5. Nourishing storage is essential to future growth.  By storing and securing our energy in the winter, we keep our root system strong so that we have a strong foundation from which to grow vigorously in the spring time.  A plant which does not have a developed or strong root cannot grow as fully as it should.  This is similar to what ancient Chinese doctors mean when they refer to our Kidneys.  To them, the Kidneys represent the deepest, most root-like aspect of ourselves.  It is essential, therefore, to keep that root intact and strong during the winter, when it is most vulnerable to depletion from the cold.  If we succeed in this, then when the spring comes around, there will be an even greater foundation for us to generate new growth even more powerfully.  We will have the inner resources we need for Spring.

Here is a short list of warming, nourishing foods which are useful during the winter months:

  • Warm, hearty soups and stews
  • Bone broths
  • Lamb, chicken, beef, and stocks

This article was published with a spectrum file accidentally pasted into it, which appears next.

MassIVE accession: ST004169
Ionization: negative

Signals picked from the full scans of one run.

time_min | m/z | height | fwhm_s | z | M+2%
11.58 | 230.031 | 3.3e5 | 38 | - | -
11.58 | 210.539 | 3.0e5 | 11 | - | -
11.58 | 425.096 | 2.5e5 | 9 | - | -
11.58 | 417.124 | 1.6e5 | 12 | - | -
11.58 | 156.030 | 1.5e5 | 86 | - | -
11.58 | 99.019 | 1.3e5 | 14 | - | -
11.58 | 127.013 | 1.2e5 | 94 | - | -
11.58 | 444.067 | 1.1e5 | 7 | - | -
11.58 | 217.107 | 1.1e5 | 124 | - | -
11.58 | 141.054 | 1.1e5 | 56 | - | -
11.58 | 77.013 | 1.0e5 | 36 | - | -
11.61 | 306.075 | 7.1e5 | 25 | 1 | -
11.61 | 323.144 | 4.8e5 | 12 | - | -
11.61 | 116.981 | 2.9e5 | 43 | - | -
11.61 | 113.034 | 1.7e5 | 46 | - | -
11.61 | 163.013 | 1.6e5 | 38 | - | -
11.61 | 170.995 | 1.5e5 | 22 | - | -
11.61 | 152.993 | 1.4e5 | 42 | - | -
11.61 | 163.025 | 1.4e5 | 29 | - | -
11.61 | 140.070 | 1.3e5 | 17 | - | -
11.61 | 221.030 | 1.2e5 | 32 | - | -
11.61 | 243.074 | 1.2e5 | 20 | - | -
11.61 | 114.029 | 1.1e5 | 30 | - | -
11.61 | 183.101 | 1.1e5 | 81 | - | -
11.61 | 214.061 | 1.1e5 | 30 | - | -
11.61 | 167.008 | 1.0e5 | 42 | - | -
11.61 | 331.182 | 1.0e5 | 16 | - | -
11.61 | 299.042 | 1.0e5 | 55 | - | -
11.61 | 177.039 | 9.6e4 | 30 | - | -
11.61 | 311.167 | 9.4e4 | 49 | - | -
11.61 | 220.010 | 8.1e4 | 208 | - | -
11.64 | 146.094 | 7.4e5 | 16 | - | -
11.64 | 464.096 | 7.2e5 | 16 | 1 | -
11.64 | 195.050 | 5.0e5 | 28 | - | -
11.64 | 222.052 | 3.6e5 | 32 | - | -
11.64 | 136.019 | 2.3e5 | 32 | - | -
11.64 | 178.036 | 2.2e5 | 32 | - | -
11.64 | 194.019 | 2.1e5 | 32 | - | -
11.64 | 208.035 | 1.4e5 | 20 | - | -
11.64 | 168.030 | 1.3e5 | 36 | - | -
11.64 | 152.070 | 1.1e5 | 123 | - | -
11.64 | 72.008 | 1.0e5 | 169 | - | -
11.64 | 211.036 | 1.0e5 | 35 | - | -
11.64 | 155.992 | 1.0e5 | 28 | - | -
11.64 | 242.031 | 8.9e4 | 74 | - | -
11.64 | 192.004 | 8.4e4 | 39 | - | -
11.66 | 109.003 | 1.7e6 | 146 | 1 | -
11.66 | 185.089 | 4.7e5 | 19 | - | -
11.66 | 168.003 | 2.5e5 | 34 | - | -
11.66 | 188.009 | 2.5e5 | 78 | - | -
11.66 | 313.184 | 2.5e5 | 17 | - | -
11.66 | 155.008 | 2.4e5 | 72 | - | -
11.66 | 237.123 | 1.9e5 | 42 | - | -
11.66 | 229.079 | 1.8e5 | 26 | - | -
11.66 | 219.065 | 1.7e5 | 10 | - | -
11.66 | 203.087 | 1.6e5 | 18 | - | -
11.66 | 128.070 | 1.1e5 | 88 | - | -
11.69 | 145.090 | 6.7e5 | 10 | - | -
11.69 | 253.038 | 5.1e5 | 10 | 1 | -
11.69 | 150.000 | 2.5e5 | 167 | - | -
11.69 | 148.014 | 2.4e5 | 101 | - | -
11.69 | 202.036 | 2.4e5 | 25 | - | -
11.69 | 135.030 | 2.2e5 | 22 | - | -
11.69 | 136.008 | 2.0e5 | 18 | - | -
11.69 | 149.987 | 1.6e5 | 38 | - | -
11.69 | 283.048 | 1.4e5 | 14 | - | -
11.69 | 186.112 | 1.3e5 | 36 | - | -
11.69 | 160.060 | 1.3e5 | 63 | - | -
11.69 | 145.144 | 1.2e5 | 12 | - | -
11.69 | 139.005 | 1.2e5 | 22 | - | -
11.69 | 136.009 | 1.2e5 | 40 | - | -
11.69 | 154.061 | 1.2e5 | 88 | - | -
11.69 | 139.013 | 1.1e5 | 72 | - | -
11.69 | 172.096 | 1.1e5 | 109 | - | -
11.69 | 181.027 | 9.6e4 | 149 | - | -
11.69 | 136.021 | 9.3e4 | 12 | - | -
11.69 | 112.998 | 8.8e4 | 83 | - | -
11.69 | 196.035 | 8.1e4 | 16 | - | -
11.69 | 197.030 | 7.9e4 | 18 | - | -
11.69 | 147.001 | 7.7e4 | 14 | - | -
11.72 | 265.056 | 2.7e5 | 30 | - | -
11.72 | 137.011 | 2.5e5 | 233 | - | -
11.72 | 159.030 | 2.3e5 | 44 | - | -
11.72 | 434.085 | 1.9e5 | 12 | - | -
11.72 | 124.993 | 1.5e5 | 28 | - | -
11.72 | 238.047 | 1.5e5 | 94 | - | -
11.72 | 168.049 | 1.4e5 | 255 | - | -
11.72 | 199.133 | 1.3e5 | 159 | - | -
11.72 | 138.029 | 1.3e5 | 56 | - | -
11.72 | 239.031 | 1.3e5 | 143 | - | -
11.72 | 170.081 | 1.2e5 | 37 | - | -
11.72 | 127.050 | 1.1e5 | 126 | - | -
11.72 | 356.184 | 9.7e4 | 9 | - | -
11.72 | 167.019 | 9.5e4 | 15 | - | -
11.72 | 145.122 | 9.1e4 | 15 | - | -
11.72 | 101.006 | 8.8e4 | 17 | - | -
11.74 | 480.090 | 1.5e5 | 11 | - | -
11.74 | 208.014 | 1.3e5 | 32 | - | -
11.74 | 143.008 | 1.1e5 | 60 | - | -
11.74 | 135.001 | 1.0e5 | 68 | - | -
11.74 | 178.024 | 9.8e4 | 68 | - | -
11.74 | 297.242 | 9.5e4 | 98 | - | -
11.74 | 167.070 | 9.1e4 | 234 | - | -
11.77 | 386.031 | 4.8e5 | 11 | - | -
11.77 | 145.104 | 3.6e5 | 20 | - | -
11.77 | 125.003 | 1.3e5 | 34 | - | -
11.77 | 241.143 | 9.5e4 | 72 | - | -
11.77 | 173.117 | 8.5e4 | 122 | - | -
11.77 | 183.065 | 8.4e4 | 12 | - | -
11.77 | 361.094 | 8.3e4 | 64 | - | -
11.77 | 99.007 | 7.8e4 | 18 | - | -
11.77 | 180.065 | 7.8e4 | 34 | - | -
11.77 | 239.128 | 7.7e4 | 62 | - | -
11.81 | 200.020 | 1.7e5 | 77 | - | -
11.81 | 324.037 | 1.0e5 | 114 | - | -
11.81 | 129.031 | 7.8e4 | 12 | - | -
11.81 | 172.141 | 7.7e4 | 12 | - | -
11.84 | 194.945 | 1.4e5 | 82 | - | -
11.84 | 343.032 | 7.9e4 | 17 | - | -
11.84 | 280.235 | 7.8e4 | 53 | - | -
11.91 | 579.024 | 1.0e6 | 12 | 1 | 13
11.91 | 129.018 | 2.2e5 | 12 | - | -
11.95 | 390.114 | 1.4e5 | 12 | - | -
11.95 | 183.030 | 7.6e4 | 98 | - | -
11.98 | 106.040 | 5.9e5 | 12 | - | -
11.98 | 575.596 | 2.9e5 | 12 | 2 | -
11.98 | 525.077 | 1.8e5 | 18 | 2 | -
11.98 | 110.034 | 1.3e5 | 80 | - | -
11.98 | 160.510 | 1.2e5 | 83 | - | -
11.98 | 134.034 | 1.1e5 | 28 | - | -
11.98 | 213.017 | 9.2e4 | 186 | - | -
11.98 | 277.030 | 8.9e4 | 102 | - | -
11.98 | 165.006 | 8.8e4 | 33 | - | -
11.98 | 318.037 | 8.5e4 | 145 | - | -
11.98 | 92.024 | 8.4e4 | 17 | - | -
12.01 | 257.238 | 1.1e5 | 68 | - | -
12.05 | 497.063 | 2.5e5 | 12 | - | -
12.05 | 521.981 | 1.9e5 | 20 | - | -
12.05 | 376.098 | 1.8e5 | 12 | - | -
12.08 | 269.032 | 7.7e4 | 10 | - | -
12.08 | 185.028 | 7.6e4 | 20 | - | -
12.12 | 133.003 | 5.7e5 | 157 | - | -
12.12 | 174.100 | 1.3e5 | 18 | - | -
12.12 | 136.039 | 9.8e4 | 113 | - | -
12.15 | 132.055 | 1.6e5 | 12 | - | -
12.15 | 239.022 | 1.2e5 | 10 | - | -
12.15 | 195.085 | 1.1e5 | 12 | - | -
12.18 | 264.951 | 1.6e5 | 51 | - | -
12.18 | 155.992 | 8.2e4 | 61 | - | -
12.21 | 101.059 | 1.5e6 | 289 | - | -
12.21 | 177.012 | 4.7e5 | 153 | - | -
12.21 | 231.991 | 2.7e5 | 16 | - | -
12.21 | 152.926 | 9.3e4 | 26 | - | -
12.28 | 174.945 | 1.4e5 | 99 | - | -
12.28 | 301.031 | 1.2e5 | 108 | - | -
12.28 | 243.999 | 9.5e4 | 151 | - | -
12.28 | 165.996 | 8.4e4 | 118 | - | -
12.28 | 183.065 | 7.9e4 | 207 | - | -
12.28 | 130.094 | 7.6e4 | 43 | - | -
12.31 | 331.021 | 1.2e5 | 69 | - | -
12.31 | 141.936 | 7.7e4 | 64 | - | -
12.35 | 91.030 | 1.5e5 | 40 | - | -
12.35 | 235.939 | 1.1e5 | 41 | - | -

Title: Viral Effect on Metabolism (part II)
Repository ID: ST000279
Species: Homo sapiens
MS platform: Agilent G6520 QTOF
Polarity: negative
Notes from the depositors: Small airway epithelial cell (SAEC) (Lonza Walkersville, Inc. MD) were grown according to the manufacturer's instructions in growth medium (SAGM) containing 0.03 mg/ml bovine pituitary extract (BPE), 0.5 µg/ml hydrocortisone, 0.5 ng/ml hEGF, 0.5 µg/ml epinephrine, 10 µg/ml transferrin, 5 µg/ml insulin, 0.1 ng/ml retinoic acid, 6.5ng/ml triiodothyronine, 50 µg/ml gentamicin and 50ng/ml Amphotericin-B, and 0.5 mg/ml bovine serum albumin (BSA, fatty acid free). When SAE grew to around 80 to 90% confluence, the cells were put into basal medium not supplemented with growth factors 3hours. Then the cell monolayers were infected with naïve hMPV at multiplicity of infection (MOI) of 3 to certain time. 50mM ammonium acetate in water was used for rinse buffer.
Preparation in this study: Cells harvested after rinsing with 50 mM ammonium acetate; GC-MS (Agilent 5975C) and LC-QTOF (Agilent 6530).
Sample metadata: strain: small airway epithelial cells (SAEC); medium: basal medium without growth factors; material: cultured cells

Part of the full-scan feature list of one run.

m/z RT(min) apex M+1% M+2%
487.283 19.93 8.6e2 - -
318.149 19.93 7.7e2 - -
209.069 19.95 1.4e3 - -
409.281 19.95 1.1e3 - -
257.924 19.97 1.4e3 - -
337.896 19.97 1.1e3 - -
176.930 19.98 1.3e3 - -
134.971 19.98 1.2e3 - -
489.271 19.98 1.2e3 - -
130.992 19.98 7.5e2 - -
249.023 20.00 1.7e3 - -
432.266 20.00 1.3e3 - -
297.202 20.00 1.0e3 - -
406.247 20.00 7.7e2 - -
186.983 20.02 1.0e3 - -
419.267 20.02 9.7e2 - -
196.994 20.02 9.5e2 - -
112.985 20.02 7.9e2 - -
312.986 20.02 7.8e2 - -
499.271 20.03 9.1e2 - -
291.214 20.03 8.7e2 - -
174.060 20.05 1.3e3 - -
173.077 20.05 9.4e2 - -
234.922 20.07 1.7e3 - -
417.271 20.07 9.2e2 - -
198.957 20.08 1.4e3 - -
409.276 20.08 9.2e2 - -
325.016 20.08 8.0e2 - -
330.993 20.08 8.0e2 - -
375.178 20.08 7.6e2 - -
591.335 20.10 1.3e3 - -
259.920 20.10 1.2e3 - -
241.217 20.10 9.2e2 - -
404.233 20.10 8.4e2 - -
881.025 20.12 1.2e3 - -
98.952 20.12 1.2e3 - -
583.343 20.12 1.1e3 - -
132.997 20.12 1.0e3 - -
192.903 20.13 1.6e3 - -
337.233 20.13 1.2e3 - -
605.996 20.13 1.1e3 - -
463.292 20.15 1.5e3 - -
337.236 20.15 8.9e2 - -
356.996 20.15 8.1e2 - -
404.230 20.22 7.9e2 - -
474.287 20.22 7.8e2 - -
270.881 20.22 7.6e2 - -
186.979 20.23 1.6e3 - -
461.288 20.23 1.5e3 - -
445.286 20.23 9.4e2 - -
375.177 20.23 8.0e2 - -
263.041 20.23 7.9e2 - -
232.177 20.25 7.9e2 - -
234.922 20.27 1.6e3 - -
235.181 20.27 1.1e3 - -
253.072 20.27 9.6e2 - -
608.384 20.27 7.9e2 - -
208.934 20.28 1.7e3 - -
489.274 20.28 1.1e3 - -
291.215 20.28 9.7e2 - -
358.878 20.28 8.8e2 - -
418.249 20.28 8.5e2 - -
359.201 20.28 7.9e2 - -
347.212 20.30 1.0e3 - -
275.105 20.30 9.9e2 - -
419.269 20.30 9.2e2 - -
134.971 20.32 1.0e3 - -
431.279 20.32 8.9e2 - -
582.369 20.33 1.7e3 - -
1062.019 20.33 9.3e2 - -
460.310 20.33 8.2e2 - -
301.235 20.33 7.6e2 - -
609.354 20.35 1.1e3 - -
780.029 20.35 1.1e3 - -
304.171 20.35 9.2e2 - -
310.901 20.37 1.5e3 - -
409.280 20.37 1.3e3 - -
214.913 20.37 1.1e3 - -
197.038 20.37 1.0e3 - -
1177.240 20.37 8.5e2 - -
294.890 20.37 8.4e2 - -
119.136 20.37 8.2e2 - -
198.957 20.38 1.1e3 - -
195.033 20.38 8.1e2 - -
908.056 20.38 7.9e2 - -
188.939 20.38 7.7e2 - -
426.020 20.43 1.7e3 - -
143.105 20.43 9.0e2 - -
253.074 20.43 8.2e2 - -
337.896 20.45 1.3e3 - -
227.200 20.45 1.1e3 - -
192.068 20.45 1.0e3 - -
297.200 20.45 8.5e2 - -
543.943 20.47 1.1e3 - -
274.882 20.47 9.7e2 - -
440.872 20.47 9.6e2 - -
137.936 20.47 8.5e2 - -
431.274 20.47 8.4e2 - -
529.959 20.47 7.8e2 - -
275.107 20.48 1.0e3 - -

• Root vegetables and well-cooked greens
  • Ginger, garlic, cinnamon; herbs and teas with a warming quality
  • Kidney beans and black beans
  • Nuts and seeds such as walnuts or black sesame

Acupuncture and moxibustion can also be extremely helpful during the winter.  Often the cold season makes our joints or muscles hurt because of the contraction and reduced blood flow to our extremities.  Acupuncture can help to relieve joint pain, muscle pain, help strengthen or regulate the immune system, and more.  Moxibustion is a therapy which strongly warms the body with direct thermal heat, targeting areas which are cold and deficient.  Both of these are powerful tools which we have at our disposal in order to make the winter months more bearable by eliminating pain, driving away colds, and fostering a nourishing storage attitude and lifestyle for continued growth.  Along with the lifestyle modifications above, regular acupuncture and moxibustion can help to build a strong Winter root, and act as a strong preventive medicine.